So Job’s first friend to speak up starts with “Would you mind if I said something? It doesn’t really matter, I’m gonna say it anyway.” And he ends with, “I’m only saying this for your own.”
Man, don’t we all know someone like that? Or a few someones? Seriously, do people listen to themselves? And the hard part is, more often than not, they honestly believe they are being helpful.
This isn’t how grief works. Job explains it so well. He’s in torment. He’s talking through his pain. He’s entitled to his pain.
This is the “you must have brought it on yourself” friend. Such comfort! I mean, it does inherently include a way to make things better: just do what’s right and everything will be fine.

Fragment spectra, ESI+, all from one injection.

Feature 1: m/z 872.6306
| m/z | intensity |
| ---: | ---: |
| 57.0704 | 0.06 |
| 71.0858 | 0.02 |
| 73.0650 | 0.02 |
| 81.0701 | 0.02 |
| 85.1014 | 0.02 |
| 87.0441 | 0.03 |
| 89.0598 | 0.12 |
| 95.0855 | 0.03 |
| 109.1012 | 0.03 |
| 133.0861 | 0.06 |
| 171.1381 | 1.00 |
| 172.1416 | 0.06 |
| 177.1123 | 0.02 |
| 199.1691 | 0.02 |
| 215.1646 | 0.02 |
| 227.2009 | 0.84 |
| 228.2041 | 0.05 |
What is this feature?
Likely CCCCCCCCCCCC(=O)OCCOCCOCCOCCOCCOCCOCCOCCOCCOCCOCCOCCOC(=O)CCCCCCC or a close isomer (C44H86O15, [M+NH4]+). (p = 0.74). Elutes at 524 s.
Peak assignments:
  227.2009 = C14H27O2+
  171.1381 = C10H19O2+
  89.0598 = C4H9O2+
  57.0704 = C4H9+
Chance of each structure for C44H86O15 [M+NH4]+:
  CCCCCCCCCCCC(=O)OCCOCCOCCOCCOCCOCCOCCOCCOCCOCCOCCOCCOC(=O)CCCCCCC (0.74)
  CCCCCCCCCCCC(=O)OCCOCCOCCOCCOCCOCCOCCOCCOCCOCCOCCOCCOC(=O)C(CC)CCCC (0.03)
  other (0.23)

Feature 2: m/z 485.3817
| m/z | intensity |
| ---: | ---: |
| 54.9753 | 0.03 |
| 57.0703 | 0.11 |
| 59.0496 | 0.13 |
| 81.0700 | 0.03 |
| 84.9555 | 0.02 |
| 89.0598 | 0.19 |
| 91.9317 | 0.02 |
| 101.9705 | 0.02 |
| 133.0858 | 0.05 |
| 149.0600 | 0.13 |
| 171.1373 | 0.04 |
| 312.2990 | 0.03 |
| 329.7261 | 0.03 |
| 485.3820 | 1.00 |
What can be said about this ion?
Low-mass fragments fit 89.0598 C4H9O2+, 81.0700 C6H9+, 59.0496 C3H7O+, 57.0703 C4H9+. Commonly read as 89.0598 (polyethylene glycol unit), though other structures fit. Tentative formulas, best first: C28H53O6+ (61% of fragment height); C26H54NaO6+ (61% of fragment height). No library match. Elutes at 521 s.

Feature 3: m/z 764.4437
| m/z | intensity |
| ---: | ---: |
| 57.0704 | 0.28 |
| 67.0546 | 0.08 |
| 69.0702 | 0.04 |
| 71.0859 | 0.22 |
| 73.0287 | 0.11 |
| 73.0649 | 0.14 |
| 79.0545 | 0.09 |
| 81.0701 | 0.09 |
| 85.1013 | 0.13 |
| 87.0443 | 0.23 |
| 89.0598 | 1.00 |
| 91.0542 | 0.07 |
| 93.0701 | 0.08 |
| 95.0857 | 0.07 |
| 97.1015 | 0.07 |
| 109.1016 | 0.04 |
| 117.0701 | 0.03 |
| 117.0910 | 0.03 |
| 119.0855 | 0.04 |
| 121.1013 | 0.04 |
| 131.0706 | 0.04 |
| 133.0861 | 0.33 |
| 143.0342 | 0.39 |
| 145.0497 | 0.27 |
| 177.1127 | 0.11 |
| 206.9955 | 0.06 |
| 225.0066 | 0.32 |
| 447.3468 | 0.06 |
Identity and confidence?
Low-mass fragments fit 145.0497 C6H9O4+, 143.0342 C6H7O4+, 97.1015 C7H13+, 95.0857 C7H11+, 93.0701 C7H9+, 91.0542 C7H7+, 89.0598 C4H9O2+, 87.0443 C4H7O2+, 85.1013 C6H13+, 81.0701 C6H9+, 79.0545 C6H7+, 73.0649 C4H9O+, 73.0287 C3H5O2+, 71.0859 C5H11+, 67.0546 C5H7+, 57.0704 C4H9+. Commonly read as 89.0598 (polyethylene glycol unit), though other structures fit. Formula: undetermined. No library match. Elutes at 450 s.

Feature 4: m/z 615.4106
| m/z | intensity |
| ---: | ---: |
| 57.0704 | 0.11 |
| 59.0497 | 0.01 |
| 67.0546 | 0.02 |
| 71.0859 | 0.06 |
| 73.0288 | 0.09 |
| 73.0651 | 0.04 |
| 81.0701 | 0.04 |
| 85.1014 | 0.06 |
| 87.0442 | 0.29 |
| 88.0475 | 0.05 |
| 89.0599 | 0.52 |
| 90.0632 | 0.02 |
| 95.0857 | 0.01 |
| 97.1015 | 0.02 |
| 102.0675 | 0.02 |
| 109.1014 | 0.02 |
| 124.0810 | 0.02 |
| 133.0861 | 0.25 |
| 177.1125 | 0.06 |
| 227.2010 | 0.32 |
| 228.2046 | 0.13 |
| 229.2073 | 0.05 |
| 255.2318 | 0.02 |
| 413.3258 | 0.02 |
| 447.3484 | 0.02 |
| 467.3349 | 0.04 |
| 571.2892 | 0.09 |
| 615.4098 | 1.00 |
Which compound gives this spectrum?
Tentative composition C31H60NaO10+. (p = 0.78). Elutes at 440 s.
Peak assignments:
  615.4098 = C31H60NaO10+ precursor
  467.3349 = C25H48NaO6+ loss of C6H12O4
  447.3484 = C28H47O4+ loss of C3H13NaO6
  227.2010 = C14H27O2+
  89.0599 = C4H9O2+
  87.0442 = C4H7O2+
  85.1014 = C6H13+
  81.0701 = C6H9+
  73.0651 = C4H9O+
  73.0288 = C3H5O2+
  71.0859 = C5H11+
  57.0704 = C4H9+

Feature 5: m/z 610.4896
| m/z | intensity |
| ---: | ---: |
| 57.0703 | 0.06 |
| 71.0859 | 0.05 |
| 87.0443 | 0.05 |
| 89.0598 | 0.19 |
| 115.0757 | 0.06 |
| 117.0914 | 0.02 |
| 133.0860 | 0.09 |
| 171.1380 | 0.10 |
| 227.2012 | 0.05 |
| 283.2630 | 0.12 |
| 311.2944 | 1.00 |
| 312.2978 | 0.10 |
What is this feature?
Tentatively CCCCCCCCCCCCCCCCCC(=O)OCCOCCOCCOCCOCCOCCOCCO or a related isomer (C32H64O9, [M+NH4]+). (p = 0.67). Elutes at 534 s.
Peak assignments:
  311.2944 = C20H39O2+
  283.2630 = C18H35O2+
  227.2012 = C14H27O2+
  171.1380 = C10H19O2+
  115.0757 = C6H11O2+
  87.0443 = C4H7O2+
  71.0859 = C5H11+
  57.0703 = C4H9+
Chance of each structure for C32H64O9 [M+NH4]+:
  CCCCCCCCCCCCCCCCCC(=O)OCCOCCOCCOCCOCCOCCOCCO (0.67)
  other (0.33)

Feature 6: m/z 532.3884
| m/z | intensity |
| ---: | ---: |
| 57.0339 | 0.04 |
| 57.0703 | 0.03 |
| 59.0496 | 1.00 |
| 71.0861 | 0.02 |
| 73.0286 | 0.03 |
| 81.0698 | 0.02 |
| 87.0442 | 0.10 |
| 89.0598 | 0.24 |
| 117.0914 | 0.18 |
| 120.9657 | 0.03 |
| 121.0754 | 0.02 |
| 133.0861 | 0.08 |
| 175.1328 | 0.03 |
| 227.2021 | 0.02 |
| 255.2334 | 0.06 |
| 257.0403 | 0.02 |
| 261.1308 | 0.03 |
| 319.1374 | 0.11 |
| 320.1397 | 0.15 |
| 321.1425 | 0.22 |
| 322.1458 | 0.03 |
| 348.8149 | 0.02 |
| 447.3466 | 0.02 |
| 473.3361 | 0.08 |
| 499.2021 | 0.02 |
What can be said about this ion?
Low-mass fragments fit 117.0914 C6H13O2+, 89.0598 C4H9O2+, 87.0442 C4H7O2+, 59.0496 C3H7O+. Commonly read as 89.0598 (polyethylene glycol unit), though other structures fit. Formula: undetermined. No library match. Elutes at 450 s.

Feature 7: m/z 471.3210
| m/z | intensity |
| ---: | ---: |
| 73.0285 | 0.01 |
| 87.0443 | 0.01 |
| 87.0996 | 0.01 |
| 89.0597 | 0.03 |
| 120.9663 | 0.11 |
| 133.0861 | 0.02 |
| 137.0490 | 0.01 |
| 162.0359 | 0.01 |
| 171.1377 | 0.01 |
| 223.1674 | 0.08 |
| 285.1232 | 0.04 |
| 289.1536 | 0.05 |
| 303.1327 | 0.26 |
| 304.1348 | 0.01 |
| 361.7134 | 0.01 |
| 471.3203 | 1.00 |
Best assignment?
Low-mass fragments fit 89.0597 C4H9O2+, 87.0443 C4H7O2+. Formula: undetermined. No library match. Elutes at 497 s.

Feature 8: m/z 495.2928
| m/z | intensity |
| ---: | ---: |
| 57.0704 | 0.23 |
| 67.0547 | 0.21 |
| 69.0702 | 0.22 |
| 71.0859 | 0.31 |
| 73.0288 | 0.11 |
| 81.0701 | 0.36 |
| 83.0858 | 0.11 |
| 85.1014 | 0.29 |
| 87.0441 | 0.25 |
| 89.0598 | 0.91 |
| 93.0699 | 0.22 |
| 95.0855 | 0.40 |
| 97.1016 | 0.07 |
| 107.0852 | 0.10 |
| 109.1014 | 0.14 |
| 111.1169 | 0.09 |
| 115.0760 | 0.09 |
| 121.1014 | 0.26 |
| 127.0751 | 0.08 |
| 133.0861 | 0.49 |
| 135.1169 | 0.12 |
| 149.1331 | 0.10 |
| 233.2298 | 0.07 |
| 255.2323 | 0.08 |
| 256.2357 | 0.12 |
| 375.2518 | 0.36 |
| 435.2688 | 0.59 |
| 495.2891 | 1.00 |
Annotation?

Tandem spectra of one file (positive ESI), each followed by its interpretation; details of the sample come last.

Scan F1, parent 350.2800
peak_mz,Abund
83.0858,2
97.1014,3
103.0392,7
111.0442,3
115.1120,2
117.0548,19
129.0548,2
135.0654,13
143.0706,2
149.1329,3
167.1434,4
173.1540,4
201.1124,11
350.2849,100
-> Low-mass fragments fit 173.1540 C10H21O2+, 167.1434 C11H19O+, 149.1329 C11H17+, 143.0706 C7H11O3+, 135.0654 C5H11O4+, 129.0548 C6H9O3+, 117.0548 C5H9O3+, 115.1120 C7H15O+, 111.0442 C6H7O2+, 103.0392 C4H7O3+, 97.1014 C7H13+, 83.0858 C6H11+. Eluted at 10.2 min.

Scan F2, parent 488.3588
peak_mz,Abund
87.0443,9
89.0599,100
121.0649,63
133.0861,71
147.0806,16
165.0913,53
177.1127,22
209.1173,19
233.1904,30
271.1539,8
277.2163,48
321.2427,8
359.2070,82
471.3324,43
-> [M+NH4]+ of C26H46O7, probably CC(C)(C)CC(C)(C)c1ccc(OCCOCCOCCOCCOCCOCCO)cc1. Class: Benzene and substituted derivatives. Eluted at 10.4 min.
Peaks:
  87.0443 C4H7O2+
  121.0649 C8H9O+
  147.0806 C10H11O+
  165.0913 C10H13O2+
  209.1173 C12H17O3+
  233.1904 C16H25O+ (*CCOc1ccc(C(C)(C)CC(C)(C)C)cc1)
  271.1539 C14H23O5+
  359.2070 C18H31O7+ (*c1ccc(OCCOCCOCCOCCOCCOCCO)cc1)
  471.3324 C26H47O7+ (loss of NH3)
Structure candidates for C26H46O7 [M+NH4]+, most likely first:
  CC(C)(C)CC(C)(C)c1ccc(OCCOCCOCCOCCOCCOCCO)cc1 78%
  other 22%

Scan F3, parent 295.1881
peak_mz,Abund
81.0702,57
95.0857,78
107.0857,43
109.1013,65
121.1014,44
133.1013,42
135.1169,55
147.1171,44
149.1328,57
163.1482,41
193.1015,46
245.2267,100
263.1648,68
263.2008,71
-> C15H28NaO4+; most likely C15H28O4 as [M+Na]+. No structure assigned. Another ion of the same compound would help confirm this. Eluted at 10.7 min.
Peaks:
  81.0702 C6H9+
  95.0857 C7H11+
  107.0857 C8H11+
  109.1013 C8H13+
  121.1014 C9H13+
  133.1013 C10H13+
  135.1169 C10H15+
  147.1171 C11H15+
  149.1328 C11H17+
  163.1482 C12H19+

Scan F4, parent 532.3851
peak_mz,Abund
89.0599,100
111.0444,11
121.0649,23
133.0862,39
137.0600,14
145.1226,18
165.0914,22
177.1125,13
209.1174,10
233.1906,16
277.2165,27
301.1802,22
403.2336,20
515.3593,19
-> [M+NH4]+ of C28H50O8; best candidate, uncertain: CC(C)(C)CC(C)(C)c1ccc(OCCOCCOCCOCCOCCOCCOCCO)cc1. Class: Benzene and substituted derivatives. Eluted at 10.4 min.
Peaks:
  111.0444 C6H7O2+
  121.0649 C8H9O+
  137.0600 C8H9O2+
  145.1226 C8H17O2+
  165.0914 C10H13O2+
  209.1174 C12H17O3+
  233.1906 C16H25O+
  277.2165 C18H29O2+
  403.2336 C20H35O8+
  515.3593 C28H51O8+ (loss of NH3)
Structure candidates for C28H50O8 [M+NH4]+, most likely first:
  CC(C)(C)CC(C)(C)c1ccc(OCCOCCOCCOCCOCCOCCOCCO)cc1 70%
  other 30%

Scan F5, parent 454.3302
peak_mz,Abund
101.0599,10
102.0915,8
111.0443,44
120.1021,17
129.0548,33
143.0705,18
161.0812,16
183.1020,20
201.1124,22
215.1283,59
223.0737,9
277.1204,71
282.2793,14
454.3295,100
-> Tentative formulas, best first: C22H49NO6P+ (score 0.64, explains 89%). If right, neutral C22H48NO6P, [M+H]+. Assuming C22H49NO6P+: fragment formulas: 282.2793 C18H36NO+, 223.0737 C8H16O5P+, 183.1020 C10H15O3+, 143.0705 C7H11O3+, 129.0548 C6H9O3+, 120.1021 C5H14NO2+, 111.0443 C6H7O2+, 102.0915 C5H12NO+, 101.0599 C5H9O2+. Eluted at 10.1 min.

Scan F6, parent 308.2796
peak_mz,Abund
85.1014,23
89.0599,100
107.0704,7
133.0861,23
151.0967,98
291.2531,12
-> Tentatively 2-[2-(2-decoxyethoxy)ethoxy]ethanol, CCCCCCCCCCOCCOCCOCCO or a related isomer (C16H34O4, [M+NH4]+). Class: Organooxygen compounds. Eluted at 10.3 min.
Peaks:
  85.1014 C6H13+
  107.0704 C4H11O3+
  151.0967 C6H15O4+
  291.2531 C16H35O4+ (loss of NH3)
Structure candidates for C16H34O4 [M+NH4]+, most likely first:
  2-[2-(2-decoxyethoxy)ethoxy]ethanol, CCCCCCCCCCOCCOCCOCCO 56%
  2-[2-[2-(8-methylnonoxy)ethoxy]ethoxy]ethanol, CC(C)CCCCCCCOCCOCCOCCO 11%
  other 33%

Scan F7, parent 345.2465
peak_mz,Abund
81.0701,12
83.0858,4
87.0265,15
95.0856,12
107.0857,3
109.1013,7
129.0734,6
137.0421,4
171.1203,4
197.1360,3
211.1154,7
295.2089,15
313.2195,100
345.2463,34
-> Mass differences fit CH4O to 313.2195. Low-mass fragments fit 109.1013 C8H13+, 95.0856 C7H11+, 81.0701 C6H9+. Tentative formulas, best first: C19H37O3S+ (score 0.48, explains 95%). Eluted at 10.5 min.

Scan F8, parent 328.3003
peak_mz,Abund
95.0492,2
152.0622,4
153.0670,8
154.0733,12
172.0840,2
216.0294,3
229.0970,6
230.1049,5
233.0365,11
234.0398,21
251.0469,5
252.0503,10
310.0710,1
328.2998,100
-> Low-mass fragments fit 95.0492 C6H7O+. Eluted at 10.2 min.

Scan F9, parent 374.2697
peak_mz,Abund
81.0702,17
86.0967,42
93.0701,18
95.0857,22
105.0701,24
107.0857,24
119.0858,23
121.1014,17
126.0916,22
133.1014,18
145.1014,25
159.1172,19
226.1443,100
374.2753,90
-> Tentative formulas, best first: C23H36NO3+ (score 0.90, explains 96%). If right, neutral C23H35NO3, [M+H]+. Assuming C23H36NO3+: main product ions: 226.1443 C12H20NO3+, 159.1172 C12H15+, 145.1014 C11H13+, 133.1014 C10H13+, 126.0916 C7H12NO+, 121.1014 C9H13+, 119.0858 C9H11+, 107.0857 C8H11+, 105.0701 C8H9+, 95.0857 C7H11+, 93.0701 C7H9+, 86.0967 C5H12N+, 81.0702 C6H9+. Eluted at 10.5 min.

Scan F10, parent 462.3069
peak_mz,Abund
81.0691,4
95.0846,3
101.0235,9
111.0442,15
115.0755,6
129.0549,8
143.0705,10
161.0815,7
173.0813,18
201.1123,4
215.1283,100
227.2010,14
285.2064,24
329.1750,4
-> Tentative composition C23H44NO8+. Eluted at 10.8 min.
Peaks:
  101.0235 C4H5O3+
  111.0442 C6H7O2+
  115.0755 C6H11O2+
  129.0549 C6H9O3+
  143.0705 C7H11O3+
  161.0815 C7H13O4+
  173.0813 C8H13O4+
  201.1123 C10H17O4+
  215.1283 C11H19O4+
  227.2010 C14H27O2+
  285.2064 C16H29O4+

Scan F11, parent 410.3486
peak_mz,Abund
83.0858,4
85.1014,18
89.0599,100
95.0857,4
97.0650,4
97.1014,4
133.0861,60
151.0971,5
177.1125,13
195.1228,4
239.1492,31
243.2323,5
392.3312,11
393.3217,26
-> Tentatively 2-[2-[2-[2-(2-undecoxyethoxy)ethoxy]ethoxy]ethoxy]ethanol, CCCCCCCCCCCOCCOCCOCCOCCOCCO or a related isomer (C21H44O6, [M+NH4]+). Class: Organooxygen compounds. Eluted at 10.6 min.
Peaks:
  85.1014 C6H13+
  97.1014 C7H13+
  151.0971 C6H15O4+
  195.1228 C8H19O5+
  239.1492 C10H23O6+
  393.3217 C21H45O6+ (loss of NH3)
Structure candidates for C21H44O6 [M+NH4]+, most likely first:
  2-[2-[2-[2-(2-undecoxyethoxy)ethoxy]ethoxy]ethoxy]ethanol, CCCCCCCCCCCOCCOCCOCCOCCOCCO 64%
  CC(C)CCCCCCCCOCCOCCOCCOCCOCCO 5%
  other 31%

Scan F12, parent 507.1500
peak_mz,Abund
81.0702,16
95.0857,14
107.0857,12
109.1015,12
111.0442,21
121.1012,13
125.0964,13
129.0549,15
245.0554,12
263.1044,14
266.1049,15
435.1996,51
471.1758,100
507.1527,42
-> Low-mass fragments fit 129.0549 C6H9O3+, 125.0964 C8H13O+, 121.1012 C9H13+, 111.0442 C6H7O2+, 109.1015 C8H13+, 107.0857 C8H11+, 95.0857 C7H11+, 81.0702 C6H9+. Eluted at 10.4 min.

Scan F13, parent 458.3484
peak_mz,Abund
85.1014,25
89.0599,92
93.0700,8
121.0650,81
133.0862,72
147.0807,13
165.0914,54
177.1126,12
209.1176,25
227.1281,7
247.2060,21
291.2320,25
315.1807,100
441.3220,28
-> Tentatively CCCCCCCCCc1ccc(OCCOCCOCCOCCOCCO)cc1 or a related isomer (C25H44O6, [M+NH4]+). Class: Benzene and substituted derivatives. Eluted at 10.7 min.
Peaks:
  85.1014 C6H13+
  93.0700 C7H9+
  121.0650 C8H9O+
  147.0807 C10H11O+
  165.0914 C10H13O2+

Except Job hadn’t actually done anything to deserve what had happened to him, and if his words were a little harsh, well, he had reasons for them being so.
The thing is, this friend had no real idea of what Job could have done. He had no actions or words to point to. He was making assumptions about Job’s character based solely on his circumstances. Some friend. Again, I’m pretty sure we all know someone just like this.
Friendly reminder: don’t be this person. Don’t ask if someone wants to hear your opinion if you’re going to give it anyway. Or, you know, better yet, seriously, don’t give your opinion if it is unwanted. Just sit with the person who is grieving. Let them tell you what they need or want. It is about them, not you. It is about their pain and need, not your discomfort with their sadness.